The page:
Old Testament prophecy related to New Testament prophecy

Study of Old Testament prophetic books will assist the reader when interpreting the events described in Revelation since many of the Old Testament prophecies are mirrored in Revelation. For instance, the introduction to Revelation tells us, “Look, he is coming with the clouds and every eye will see him”. The reference to Jesus’ arrival amongst the clouds is mirrored in Daniel 7:13 which says in part, “before me was one like a son of man, coming with the clouds of heaven”. Revelation continues with “and all peoples on earth “will mourn” because of him” which is mirrored in Zechariah 12:10 which states “they will look on me, the one they have pierced, and they will mourn for him as one mourns for an only child”.

Revelation – uncomfortable gloom and doom?

Although later chapters will fully reveal Revelation’s gloomy picture of future events, it is worth noting that Revelation is the only book in the Bible that openly pronounces a blessing upon its readers.

The science and history behind the story

The significance of the number 7

The number seven plays a predominate role in Revelation – seven churches, seven seals, seven trumpets, seven bowls, seven lampstands, seven spirits of God, seven stars, seven thunders, seven plagues, beast with seven heads, and even seven literary sections in the book itself. The number seven is mentioned 54 times in Revelation. This has nothing to do with the number being magical, mystical, or “lucky”. In ancient times, the number seven was meant to signify totality. This definition of completeness is oft-mentioned as one of the proofs that Revelation was not specifically addressed to ancient Christians but rather is intended to address the entire church, throughout its full span of existence, to the very end of the world.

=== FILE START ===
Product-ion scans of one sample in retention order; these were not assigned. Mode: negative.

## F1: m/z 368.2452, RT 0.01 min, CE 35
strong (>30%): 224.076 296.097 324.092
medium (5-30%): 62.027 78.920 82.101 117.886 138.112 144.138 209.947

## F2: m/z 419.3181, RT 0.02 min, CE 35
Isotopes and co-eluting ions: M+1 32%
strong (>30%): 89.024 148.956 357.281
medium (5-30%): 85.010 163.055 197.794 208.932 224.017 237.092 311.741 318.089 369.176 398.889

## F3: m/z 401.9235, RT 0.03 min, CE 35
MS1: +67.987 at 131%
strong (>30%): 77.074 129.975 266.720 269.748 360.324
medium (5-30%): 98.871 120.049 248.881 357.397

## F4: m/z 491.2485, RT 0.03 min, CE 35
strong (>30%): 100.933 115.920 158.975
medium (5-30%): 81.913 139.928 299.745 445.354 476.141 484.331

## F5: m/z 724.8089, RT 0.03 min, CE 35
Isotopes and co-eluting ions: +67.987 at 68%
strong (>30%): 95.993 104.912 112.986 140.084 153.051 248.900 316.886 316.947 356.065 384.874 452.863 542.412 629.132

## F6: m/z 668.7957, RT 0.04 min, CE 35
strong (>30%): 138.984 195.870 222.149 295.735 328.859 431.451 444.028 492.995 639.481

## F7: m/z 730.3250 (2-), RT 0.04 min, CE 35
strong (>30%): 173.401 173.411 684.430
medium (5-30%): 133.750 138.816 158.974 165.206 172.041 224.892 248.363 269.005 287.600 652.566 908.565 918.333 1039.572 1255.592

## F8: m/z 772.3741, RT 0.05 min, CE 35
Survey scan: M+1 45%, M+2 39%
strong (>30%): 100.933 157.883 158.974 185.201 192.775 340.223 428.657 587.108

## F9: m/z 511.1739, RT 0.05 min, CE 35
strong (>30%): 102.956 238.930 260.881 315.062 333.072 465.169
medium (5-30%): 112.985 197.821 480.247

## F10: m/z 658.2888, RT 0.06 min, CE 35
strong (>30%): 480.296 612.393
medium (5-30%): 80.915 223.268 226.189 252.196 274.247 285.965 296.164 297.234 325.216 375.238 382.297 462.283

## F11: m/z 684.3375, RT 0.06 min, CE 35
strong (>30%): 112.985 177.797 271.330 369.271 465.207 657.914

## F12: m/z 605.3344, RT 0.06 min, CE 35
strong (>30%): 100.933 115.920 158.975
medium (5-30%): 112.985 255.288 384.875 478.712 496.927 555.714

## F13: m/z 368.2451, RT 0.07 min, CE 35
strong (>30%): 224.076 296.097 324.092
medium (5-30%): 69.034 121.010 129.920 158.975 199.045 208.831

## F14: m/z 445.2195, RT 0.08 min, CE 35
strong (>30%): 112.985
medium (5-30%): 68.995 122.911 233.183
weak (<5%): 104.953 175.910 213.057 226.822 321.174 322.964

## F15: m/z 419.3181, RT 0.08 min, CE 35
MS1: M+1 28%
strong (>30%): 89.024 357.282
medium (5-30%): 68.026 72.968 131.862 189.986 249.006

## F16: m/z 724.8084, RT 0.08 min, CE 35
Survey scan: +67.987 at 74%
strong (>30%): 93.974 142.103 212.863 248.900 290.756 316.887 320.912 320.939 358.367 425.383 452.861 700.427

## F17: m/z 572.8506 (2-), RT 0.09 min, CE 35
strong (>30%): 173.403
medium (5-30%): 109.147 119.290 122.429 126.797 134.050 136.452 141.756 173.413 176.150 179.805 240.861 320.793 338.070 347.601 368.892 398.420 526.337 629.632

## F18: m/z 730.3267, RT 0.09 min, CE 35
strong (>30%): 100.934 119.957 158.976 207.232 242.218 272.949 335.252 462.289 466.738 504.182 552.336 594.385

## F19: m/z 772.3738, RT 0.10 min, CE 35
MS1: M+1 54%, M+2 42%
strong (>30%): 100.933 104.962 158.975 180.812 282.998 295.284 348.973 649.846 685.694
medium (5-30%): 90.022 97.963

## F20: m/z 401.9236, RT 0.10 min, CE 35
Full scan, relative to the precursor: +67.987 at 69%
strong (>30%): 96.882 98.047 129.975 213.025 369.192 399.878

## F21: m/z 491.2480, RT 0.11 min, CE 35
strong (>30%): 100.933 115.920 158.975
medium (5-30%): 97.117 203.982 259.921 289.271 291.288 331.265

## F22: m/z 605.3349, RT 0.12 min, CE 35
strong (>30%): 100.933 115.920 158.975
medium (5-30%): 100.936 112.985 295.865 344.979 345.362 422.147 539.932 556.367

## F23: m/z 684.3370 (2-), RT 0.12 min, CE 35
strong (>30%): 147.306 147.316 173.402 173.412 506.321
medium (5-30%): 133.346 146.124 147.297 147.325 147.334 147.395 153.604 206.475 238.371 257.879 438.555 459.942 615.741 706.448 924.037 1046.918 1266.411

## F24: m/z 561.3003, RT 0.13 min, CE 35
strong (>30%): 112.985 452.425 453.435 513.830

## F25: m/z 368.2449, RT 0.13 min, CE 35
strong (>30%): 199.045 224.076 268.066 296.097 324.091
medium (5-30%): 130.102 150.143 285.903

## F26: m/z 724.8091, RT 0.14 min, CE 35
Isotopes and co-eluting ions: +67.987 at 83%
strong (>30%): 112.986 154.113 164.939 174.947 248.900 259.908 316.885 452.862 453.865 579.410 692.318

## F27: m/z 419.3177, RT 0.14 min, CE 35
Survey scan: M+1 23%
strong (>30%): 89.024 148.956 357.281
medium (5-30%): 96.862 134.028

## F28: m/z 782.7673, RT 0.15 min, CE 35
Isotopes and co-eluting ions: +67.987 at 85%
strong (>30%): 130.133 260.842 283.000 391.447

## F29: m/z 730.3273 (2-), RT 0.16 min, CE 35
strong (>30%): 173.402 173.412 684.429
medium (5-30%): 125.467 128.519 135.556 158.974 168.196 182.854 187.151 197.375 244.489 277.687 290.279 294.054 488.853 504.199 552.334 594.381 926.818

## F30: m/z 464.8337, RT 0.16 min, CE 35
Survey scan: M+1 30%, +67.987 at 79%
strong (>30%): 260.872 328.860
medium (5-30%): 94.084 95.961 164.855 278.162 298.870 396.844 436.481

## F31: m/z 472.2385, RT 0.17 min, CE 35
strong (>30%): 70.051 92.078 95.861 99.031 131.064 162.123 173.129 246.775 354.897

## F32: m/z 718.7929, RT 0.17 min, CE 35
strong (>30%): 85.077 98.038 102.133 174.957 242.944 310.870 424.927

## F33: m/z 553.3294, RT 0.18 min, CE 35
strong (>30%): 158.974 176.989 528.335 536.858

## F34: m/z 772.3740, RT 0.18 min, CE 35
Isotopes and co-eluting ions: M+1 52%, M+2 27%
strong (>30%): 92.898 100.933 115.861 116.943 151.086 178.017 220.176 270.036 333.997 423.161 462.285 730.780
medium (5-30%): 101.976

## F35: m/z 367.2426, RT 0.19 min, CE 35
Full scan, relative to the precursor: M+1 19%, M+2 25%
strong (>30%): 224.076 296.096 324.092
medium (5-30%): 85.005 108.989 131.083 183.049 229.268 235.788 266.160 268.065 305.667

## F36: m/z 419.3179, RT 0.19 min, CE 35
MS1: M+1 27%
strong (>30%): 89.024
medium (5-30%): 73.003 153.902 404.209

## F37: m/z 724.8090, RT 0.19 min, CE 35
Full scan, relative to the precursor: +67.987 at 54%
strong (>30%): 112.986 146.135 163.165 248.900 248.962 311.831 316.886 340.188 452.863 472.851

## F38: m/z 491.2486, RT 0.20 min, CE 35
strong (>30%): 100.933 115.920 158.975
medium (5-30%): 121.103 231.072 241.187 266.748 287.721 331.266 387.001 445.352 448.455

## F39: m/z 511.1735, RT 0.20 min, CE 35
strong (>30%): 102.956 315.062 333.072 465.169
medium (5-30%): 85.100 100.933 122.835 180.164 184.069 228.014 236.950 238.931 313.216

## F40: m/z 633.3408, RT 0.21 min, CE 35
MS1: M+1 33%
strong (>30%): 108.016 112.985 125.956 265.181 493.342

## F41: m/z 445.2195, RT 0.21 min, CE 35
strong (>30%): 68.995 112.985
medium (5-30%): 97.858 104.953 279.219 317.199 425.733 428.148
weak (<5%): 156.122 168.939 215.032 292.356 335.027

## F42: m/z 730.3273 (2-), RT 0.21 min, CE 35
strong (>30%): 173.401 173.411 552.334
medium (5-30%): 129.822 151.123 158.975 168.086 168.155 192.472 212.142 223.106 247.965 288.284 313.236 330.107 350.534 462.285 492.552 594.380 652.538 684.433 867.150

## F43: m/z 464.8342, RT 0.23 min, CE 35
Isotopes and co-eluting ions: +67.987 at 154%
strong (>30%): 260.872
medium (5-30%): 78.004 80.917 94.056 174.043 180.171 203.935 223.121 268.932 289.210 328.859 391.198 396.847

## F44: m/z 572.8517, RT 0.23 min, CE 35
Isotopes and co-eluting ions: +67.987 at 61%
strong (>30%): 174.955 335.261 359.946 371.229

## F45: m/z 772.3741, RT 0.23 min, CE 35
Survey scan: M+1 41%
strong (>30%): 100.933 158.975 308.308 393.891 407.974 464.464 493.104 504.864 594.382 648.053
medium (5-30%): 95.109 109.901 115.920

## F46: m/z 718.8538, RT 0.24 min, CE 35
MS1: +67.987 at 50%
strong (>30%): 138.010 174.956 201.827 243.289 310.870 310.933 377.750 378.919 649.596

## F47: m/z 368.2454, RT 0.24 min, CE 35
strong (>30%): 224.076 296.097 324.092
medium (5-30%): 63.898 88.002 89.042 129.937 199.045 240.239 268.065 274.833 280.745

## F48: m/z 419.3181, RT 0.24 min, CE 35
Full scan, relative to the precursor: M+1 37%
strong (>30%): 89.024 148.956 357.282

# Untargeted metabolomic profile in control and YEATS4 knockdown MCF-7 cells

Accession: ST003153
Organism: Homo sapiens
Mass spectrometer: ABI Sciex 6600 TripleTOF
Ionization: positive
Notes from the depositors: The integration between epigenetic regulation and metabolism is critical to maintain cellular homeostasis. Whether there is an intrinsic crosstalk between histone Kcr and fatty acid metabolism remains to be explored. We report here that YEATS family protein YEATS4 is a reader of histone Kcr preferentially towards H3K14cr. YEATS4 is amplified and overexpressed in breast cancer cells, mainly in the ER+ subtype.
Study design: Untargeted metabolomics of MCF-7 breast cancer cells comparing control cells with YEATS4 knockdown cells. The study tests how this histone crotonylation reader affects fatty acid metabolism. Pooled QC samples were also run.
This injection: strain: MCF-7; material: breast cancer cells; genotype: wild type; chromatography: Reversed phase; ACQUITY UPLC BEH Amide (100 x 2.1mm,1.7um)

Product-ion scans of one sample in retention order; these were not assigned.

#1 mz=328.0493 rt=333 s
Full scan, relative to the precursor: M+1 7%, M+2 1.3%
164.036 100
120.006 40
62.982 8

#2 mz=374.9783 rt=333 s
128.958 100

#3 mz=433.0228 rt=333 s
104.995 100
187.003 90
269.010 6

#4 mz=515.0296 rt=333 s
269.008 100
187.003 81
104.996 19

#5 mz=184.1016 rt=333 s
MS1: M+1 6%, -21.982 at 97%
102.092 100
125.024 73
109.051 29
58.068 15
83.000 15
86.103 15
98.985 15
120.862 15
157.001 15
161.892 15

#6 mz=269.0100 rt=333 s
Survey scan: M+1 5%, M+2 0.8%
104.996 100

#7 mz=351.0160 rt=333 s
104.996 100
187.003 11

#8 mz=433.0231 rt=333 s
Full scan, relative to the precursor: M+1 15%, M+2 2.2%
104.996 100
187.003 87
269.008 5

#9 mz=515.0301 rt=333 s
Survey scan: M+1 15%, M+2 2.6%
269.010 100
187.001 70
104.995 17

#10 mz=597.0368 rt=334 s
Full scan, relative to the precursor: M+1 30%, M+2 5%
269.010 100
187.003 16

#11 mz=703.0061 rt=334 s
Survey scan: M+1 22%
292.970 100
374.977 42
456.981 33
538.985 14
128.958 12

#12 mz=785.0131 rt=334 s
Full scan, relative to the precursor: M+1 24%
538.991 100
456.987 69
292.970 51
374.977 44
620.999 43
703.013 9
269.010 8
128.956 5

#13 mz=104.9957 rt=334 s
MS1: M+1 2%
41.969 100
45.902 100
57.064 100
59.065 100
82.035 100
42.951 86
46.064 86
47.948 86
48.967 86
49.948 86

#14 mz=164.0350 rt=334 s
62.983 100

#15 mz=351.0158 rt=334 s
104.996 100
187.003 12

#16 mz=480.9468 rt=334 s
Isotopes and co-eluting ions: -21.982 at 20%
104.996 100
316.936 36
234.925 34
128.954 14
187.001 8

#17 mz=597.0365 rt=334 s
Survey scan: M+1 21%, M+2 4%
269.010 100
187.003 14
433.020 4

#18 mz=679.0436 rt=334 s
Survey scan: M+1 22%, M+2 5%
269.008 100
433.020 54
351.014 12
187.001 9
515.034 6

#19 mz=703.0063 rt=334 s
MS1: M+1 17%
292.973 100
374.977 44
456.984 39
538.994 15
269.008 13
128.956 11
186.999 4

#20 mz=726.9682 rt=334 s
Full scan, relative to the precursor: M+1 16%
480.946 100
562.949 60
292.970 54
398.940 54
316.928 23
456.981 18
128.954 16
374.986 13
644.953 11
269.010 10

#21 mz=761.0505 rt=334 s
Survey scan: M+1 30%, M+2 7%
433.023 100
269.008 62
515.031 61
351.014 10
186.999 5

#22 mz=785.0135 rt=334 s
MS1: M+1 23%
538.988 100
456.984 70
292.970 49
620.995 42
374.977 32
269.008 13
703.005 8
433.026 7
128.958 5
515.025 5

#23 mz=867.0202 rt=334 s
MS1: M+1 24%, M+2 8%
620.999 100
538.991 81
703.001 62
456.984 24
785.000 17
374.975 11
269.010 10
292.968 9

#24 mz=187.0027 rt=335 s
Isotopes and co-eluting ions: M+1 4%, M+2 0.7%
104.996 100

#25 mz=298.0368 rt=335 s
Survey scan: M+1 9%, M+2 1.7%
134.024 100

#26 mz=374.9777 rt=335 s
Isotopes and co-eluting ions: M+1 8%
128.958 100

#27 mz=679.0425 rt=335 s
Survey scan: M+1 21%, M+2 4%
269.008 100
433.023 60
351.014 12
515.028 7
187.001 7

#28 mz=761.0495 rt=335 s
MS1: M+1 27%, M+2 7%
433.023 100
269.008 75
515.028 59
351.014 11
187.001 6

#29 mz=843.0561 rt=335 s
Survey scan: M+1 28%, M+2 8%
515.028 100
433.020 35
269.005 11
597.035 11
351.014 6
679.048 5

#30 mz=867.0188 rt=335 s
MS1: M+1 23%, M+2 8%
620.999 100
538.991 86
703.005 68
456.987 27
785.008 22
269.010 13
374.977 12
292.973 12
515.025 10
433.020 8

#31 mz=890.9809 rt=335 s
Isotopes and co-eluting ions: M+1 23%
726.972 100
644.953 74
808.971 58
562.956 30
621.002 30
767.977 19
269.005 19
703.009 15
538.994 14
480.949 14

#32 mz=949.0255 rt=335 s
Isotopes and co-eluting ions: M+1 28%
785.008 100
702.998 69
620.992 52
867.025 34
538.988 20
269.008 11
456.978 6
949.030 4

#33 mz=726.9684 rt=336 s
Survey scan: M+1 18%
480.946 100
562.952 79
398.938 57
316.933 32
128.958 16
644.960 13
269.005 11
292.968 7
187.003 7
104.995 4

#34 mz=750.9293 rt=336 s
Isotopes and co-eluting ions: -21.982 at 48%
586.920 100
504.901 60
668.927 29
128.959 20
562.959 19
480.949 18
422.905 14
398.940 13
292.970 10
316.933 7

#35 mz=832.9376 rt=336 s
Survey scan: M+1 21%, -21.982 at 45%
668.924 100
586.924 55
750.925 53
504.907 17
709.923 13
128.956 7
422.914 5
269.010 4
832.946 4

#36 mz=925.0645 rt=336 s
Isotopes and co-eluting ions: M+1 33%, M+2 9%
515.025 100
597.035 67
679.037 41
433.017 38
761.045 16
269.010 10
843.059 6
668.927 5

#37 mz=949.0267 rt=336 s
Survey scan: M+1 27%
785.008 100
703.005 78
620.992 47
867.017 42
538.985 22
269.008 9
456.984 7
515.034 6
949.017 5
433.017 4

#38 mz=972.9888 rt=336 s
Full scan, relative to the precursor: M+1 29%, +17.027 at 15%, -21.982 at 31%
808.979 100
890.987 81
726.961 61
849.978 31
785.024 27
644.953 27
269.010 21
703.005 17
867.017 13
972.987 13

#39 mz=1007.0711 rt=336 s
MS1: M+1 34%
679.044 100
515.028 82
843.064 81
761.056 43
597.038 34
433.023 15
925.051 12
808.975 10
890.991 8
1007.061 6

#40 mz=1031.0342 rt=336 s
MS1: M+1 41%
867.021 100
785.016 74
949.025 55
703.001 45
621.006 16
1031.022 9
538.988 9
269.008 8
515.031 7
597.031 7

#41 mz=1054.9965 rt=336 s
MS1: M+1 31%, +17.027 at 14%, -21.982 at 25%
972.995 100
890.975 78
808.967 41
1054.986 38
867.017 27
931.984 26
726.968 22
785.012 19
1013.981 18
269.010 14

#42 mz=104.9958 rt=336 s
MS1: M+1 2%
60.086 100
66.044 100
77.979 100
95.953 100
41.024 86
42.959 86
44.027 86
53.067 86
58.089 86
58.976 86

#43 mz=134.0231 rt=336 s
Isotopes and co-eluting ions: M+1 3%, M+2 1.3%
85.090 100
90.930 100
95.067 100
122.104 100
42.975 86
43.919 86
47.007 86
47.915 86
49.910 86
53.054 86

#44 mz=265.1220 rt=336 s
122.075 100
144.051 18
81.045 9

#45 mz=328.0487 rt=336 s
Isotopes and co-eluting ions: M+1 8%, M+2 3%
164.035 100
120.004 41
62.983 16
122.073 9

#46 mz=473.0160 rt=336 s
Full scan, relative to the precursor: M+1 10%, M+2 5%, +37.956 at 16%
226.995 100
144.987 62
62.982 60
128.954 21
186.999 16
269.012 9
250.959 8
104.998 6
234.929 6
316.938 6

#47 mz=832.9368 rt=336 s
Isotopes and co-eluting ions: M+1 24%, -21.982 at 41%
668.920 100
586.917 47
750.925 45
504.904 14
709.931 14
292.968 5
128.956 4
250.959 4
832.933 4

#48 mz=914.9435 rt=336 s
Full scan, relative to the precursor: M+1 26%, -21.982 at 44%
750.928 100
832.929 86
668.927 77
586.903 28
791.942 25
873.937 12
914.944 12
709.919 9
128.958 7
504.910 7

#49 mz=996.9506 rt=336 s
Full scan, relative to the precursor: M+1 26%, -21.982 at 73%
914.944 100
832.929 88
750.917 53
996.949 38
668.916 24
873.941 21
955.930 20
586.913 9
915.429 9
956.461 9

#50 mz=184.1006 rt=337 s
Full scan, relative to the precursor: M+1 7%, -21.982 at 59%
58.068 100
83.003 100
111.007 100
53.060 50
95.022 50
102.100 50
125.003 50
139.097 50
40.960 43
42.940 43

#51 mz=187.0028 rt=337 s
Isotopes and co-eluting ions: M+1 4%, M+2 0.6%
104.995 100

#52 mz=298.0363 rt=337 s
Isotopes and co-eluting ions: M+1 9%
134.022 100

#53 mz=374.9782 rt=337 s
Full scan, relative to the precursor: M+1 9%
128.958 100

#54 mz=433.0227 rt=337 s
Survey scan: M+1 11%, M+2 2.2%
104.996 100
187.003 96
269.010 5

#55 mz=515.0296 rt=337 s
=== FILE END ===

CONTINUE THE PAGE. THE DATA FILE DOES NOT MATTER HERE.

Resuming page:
Why John addressed Revelation to only seven churches

In its introduction, John addressed Revelation to seven churches in Asia. We know the churches named really existed – five of the seven cities appear in a passage in TacitusAnnals.  Given that seven represented completeness to ancient people, it is likely this was used to symbolize the entire church. Still, some have argued that geographically, the seven churches were linked together by a common postal-route. Oddly, this may indeed be the reason the seven churches were singled out. Each church would have received a copy of Revelation and subsequently distributed to other churches throughout the region.

Notes on Biblical translation


The title of Revelation comes from the first word in the text – the Greek word apokalpsis – which means revealing, unveiling, or disclosure.

“Revelation from Jesus Christ”

The first sentence in Revelation can be interpreted in two different ways: as “revelation from Jesus Christ” or as “revelation about Jesus Christ”. Given the ancillary text surrounding the sentence, most translate it as “from Jesus Christ”.

The “servant John”

Revelation tells us that the message was delivered by an angel to “his servant John”. The word translated to “servant” does not exist in modern-day languages. It implies more than an employee or underling but less than a bonded servant or someone held in slavery against their will.

The “alpha” and the “omega”

Alpha and Omega are the first and last letters of the Greek alphabet. The phrase as used in Revelation, suggests the composition of everything in the universe. God is the beginning, the end, and everything in between.

Are our sins “released” or “washed” away?